I recently watched a documentary on Netflix called Happy. I liked it overall. There were a couple of segments I thought they could have done without. But as a whole I thought it was interesting and had some good information on the new science around happiness.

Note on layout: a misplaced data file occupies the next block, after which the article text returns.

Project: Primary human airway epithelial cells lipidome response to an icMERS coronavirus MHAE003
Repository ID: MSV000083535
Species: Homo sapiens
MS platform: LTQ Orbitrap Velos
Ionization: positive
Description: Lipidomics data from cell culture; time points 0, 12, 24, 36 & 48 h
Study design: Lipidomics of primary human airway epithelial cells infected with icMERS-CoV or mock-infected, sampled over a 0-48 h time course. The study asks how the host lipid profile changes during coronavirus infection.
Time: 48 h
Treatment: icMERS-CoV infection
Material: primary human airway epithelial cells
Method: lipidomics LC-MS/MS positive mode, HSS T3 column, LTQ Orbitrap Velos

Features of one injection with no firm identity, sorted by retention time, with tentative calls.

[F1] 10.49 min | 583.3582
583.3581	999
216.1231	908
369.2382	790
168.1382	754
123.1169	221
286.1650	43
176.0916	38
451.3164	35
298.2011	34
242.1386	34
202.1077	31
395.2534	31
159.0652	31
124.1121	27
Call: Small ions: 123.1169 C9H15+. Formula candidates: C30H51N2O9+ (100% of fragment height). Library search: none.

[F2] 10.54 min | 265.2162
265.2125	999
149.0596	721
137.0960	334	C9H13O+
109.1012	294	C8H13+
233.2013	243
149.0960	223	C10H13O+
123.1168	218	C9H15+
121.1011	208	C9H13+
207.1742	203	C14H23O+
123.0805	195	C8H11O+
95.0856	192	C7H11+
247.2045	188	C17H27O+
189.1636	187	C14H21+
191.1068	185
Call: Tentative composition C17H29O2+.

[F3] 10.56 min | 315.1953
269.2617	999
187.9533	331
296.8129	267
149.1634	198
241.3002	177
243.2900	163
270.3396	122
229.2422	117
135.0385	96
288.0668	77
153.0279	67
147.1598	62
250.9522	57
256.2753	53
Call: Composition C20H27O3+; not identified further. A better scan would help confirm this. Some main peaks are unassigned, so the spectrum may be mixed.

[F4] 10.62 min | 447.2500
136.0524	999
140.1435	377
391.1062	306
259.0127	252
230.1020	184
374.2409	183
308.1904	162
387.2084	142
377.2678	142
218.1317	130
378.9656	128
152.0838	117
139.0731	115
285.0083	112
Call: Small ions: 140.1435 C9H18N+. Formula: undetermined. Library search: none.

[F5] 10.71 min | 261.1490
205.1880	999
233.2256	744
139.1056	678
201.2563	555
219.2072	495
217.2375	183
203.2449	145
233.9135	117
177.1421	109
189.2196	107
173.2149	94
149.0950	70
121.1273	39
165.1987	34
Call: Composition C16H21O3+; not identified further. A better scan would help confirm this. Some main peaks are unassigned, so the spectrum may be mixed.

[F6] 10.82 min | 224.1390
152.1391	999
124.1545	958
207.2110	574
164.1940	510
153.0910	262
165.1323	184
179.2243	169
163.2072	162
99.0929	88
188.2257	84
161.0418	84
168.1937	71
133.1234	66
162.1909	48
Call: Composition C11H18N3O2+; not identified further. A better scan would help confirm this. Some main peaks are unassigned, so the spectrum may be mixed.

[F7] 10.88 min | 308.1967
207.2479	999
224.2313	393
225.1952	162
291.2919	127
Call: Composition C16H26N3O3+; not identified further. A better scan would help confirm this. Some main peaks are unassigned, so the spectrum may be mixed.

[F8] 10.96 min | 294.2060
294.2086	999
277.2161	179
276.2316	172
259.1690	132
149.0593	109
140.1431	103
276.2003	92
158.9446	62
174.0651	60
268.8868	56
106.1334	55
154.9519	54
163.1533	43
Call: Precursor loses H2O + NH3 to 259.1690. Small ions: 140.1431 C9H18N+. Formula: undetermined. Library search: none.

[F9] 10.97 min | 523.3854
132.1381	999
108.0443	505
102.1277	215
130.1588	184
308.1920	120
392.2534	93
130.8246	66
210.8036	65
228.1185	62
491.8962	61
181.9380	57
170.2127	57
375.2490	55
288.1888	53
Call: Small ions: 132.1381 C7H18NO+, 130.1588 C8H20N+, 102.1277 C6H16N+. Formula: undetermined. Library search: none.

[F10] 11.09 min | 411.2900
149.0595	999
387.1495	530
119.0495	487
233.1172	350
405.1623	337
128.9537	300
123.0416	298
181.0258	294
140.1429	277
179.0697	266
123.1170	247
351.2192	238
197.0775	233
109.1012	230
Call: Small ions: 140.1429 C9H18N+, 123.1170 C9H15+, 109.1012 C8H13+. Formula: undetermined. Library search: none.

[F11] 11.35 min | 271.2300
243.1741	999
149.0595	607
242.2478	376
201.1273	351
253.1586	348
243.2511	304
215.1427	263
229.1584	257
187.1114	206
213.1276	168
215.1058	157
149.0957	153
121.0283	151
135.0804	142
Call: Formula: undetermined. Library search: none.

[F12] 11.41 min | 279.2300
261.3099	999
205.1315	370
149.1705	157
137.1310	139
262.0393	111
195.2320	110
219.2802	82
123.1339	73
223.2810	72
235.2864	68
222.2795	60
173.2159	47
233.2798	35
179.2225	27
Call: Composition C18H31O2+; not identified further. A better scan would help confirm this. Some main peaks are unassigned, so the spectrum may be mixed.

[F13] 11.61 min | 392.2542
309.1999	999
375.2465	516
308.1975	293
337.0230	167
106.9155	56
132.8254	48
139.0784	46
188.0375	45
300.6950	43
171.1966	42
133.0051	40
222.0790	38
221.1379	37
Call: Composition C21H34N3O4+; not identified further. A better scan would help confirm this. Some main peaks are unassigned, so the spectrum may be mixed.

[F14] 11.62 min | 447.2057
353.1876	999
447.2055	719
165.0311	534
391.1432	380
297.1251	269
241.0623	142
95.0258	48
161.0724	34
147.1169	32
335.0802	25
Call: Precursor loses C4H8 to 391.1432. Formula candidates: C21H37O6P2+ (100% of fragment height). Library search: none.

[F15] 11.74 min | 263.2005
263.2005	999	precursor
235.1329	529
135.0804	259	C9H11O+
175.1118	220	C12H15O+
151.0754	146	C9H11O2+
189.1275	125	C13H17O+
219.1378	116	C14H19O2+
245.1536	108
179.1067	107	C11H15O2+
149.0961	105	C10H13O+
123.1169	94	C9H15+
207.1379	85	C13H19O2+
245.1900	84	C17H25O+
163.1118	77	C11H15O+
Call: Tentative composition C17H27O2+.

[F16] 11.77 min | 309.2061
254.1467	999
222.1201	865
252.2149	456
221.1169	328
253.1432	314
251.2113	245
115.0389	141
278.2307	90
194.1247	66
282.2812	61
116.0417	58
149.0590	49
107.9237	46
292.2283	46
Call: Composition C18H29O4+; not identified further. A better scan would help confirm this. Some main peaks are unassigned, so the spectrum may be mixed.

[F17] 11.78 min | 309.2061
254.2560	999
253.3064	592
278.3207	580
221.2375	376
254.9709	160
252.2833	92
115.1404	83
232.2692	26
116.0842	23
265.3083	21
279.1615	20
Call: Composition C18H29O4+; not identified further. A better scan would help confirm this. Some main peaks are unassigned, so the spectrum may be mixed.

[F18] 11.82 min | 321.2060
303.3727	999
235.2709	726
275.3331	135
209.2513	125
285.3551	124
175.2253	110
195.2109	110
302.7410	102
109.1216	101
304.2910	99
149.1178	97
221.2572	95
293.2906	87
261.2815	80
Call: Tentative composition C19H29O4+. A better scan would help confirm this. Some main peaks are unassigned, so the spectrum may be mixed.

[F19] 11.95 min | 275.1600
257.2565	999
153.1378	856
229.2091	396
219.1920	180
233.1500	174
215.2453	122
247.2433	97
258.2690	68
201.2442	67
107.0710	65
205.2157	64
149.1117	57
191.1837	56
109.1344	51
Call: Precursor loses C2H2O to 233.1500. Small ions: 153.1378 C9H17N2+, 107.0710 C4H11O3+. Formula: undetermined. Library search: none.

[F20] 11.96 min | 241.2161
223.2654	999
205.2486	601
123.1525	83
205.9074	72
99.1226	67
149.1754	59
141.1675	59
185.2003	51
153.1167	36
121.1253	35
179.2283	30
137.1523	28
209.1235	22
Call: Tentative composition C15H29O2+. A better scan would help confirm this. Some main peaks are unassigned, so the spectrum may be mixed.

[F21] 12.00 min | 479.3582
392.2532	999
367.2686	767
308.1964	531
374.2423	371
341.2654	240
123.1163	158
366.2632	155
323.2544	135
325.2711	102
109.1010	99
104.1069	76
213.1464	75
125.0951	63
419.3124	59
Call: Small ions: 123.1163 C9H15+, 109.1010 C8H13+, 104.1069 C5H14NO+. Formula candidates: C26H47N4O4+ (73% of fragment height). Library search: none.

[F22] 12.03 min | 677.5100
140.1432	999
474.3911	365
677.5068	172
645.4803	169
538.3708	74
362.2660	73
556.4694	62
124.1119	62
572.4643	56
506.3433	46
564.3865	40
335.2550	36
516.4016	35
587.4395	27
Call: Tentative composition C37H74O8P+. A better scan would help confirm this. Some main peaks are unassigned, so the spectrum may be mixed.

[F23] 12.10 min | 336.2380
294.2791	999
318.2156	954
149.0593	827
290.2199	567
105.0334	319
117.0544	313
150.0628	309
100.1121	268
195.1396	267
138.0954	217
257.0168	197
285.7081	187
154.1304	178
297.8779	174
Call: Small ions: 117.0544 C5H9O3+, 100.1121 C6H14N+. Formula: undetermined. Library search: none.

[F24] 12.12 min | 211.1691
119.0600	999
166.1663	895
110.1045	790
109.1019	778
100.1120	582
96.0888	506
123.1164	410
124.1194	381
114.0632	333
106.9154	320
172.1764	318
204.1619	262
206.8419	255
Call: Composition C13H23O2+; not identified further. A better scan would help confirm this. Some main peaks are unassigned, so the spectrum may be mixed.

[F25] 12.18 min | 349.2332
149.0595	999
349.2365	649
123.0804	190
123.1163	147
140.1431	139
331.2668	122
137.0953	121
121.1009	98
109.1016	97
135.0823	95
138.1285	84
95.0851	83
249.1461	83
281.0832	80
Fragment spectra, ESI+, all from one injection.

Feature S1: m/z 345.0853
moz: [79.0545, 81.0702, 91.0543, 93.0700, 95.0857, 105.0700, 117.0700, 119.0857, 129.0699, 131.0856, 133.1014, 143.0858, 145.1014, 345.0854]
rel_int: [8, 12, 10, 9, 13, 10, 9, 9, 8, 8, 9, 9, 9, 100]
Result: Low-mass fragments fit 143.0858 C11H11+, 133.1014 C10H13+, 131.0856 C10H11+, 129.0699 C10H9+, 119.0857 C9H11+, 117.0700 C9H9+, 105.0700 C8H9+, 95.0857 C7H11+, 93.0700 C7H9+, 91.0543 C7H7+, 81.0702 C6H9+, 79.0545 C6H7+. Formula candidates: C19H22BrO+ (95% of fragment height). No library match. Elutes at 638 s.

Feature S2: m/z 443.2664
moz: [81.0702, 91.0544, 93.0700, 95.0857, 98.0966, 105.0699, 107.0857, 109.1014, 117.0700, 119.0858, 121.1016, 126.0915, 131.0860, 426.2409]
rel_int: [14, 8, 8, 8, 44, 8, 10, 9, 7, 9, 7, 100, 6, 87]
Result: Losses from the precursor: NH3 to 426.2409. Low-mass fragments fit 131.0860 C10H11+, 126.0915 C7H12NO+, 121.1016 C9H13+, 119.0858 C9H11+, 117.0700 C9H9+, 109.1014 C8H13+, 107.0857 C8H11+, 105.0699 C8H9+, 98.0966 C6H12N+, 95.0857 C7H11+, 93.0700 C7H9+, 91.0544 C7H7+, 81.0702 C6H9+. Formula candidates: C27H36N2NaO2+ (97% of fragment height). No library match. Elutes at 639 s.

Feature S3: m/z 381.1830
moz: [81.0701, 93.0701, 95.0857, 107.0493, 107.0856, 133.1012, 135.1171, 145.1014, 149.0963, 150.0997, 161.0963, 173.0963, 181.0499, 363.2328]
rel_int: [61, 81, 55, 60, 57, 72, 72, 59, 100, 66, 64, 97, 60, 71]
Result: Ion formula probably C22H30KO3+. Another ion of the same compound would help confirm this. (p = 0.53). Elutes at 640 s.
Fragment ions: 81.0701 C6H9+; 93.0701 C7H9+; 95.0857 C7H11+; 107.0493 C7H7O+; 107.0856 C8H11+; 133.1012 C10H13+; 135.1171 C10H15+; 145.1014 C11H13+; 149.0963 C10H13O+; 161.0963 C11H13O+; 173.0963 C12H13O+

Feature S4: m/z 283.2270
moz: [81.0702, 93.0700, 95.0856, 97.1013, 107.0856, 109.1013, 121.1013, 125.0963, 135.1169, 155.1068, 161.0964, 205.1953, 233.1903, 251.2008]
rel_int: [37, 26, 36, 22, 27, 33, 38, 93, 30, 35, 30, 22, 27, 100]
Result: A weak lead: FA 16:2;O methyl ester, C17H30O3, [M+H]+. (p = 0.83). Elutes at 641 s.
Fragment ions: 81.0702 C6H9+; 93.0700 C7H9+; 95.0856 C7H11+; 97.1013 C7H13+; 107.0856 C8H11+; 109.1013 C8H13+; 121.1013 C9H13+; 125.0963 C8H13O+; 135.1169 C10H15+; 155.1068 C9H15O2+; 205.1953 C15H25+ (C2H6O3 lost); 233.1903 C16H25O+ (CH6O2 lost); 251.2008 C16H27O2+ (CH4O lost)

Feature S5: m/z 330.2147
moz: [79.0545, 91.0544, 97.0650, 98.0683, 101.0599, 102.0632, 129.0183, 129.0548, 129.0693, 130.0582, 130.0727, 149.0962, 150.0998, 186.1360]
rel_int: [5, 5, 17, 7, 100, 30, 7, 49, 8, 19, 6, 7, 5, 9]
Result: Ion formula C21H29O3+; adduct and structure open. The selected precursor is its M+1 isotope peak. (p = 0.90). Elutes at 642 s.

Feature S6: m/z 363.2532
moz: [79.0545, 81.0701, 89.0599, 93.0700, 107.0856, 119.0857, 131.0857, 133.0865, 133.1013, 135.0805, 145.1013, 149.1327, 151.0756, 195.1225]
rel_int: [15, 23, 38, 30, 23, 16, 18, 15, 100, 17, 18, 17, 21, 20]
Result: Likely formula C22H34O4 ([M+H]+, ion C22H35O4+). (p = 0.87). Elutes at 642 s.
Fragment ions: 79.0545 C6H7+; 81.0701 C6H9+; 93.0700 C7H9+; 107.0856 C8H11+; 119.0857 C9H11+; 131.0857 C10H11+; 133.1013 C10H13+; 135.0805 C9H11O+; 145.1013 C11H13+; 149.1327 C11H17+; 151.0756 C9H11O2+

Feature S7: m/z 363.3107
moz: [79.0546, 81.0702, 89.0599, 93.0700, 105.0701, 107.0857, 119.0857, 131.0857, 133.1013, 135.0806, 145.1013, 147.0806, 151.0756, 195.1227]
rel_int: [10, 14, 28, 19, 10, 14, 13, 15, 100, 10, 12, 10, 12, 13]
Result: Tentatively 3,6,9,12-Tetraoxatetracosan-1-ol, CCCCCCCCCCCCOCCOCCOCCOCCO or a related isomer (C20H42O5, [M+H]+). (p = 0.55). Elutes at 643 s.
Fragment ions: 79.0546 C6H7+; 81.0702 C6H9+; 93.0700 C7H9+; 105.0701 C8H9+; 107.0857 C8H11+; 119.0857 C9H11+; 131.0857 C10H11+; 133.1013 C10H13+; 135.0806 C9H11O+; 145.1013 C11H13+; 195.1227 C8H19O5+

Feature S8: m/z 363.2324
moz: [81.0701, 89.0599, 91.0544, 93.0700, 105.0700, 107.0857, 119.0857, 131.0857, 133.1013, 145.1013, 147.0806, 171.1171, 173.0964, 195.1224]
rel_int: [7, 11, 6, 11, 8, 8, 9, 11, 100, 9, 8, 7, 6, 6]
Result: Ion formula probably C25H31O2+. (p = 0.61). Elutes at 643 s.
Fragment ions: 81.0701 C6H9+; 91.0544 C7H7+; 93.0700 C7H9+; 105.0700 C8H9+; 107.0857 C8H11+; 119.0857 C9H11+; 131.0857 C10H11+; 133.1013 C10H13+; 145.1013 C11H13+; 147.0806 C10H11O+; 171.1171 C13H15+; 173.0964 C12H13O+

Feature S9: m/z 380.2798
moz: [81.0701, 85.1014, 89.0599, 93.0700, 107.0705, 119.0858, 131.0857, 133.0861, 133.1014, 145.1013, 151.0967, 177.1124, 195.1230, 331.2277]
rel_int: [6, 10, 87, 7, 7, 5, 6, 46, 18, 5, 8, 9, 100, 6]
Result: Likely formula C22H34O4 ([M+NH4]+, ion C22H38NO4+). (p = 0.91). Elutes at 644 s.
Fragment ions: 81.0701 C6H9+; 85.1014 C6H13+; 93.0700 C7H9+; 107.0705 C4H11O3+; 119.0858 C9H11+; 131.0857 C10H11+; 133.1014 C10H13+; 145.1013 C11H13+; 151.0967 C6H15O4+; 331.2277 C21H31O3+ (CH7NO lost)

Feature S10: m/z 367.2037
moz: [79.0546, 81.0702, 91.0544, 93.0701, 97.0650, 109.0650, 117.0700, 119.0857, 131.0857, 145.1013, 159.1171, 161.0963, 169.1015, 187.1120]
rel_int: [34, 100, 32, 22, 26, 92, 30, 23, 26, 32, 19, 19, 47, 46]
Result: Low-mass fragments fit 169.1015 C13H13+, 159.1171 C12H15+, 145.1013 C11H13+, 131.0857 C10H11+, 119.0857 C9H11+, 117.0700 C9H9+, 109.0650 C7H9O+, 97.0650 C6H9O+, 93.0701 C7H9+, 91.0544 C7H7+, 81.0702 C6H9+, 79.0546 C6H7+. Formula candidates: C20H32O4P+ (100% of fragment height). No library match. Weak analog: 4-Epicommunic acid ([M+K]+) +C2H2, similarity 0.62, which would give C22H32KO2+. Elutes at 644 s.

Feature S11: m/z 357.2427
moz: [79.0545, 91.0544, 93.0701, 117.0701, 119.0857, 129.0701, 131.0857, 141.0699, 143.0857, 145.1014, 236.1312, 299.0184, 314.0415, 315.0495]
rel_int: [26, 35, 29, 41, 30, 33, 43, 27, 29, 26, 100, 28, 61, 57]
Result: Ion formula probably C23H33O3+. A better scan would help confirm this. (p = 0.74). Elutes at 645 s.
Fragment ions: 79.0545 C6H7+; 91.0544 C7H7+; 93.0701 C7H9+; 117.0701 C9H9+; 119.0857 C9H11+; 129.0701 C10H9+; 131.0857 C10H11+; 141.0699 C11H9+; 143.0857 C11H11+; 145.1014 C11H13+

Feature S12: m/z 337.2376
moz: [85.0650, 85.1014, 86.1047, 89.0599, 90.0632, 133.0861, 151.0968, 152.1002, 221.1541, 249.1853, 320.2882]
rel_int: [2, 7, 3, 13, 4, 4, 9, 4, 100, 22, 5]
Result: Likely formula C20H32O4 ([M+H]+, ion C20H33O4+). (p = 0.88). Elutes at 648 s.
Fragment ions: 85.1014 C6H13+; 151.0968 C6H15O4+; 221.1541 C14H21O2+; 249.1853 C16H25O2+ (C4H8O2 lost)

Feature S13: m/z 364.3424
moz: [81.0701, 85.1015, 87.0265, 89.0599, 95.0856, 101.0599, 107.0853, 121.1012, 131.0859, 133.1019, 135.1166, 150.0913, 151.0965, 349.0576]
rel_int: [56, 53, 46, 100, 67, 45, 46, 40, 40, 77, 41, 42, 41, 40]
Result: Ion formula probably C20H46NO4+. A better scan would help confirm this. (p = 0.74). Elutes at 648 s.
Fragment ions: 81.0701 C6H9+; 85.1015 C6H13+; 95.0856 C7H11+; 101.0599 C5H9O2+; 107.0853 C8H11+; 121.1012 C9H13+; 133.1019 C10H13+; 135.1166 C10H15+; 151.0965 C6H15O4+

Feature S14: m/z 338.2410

In the movie, they talked to a woman in Holland who lived in a communal home with her children. They talked about how living in a communal situation can benefit people and can increase their reported levels of happiness. This makes so much sense to me. I've often felt like I'm at the top of my mothering game when I'm around other people. Well, that sounds wrong, that sounds like it's a competition. But I don't mean it in a competitive sense. I mean, when I'm around other moms and their kids, I feel like the work of motherhood is easy. I'm at my best. I'm particularly thinking of when I let the boys play on the playground after school while I chat with other moms. It could just as easily be a large family gathering, or a smaller playdate. Basically any situation in which other people are around will work. That is when I have the most patience and understanding. That is when I can roll with the punches and laugh off the boys' misdemeanors. That is when I can feel okay about myself as a mom. Maybe even good.